(Unspoken) racial subtexts to social issues in the U.S.

I recently read a book from 1995 called Racial Healing: Confronting the Fear Between Blacks and Whites, by Harlon L. Dalton. He is a professor of law at Yale and a good writer with an accessible voice. It was helpful to remember the context during which the book was written, in the midst of "welfare reform" and not long after then-President Clinton caved to pressure not to nominate Lani Guinier as assistant attorney general.

As an affordable housing advocate, I was struck by Dalton’s simple analysis of the usually unspoken, at times almost subconscious subtext to so much political debate on social issues in the United States:
As a nation we lack a consensus concerning how to deal with the problems that bedevil us most. We seem unable to take sustained action in any direction for very long. And we don’t trust anyone enoughto let them lead. We are, in short, politically paralyzed.

The reasons for this paralysis are several, but chief among them is our failure to engage eaach other openly and honestly around race. Think about the issues which sit atop the American agenda: crime; welfare reform; taxes; government spending; the plight of the middle class; family values; immigration; drug abuse; AIDS. Together they carry enough racial freight to sink a nation.

In the popular imagination, criminals are Black or Brown; crime victims White. Welfare cheats are dark of hue; the “forgotten middle class” is light. Governmental “taxing and spending” favors racial minorities and comes out of the hides of the White majority. Problem immigrants have yellow or brown skin; the citizens who foot the bill do not. Needless to say, I do not endorse these beliefs, or the skewed view of reality they project. My point is simply that our thinking about the nation’s most pressing social problems has become deeply “racialized”—saturated with attitudes, beliefs, and fears about race.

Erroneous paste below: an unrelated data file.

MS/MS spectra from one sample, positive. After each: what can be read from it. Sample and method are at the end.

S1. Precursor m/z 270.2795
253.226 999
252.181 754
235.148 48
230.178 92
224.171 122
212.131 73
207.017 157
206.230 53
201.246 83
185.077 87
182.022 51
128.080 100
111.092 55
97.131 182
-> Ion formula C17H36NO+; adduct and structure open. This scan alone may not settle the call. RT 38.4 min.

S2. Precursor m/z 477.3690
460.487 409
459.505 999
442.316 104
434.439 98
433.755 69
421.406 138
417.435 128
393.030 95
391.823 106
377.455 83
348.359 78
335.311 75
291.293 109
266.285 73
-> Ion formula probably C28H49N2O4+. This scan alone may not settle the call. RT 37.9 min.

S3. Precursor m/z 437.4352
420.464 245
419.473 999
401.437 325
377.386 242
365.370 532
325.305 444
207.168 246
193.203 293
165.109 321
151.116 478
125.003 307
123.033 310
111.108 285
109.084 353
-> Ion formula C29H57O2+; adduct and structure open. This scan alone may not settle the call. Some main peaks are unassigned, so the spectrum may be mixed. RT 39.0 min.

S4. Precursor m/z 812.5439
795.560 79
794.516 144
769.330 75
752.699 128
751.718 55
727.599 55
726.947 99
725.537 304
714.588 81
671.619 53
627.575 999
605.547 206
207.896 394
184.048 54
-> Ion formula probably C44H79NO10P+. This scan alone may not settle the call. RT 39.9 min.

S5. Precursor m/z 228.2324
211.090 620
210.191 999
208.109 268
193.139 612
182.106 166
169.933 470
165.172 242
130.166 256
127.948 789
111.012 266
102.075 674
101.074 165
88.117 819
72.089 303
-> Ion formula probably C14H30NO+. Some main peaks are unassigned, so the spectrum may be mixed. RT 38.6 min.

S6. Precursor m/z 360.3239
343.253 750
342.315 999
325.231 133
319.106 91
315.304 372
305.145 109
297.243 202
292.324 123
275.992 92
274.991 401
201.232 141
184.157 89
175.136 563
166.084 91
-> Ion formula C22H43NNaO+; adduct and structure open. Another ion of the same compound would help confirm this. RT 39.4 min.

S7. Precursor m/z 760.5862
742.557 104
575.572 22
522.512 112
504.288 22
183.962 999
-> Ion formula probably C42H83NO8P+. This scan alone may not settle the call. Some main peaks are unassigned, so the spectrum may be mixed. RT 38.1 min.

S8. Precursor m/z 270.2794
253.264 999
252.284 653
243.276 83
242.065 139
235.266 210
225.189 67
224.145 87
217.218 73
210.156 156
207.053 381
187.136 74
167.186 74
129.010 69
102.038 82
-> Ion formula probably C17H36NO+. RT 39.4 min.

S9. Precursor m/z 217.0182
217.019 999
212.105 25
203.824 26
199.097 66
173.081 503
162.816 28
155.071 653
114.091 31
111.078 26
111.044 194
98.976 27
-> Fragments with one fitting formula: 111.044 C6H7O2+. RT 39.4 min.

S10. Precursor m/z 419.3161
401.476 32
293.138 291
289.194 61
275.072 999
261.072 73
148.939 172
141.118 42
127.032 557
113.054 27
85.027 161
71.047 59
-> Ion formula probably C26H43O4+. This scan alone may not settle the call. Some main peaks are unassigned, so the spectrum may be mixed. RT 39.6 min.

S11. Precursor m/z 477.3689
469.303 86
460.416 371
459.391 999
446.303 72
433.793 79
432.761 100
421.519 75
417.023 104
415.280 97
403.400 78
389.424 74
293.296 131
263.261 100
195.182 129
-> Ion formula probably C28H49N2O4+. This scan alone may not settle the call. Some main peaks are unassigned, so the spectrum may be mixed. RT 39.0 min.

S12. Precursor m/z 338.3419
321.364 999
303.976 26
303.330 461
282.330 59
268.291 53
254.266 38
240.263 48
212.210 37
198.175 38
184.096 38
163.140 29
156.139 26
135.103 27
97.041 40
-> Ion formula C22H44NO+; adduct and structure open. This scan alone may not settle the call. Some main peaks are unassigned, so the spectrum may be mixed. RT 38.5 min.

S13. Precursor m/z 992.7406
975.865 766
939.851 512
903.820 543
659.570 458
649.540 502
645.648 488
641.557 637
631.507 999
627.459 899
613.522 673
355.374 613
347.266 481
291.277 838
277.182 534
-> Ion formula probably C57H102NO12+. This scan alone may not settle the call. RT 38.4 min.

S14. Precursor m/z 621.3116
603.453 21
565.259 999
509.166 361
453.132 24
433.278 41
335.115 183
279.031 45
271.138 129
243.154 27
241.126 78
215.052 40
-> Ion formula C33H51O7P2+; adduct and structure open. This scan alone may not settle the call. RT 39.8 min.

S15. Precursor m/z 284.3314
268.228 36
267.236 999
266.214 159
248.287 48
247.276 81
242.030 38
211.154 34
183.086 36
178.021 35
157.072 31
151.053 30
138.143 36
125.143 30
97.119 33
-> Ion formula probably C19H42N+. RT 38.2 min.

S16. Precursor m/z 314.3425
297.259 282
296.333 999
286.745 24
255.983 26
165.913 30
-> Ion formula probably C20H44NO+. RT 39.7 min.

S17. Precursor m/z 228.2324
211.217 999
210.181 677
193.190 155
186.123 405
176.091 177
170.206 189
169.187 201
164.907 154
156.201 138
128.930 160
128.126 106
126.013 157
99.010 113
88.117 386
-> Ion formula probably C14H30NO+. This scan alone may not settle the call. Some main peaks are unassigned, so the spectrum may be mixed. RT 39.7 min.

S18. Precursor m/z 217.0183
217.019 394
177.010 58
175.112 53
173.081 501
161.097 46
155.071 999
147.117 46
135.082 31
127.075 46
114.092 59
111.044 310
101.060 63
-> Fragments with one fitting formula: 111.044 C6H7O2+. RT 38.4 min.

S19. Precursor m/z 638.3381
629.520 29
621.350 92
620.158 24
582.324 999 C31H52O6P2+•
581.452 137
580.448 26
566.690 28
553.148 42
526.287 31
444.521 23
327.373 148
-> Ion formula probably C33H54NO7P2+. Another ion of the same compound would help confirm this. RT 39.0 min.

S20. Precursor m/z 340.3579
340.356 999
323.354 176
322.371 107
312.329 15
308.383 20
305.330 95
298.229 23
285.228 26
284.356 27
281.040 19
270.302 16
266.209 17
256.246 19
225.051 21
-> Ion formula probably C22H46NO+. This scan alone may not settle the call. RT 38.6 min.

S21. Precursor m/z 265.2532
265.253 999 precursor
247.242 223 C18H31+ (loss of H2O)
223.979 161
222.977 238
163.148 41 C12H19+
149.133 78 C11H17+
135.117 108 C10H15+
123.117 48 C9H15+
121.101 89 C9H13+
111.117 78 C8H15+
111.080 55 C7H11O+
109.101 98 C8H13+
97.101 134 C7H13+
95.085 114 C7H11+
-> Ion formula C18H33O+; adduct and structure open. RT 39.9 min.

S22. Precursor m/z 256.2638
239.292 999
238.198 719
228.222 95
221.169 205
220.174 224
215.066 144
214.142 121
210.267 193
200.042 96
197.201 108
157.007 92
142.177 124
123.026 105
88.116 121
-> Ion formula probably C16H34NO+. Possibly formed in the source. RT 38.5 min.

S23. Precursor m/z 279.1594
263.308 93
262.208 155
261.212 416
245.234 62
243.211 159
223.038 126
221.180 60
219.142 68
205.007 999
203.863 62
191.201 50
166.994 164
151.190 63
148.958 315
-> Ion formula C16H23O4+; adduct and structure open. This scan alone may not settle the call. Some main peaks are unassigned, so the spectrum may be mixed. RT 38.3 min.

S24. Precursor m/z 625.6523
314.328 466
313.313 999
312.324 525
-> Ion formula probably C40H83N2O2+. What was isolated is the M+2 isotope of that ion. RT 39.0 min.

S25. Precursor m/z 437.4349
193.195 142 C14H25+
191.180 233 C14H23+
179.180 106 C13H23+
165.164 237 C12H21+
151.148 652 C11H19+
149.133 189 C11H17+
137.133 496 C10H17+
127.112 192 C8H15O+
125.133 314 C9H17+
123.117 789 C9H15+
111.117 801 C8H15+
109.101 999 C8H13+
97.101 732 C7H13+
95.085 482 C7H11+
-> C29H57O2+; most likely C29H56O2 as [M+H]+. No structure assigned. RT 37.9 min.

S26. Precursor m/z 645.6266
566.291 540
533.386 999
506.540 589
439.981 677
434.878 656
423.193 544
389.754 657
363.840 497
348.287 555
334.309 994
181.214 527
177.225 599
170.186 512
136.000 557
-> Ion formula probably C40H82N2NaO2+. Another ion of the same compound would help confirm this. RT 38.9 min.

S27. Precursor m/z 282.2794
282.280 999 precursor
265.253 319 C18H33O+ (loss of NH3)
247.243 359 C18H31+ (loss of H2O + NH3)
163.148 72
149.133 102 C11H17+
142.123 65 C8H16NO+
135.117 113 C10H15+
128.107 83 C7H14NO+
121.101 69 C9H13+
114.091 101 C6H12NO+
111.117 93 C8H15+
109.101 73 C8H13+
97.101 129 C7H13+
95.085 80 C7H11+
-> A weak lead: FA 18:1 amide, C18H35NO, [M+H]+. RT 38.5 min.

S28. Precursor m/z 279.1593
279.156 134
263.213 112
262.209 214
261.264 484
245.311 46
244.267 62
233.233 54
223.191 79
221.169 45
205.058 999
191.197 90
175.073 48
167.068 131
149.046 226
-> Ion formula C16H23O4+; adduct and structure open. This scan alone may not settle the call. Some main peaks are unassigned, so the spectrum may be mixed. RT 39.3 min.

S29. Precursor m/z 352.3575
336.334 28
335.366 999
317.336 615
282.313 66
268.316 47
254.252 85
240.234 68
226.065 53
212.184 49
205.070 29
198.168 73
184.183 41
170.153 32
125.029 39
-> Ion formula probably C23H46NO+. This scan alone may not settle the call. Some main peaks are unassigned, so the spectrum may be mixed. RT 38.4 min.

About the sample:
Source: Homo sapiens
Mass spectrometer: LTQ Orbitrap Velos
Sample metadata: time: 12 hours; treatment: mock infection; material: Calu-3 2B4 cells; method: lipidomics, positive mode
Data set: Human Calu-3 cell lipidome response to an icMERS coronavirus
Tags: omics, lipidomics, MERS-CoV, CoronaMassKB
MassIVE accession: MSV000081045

We tend to dance around this fact whenever we publicly debate social policy.
It’s helpful to be reminded of some of the fears underlying these issues. One of Dalton’s main points is that until we address these fears out in the open, they will continue to remain their poisonous, hidden or sometimes only half-hidden power.


parise said...

howard zinn, in a young people's history of the united states, talks about how fear of one another, especially fear of peoples of other colors and races, was used and propagated by the capitalist system to promote low wages among the work force.

i believe the main reason we don't address the race issue is because it is only part of a bigger issue that nobody really even wants to see much less talk about and that is, what we as a society have done, and are continuing to do, to other beings, human, plant, animal etc.. in order to make money. it's a crime really and no one wants to acknowledge their culpability.

"live simply so that others may simply live."

Chris M. said...

Thanks for your comment, parise.

Yes, I agree it's part of a bigger issue. At the same time, I don't want to rush to the bigger issue without spending sufficient time addressing lingering racism in and of itself, either.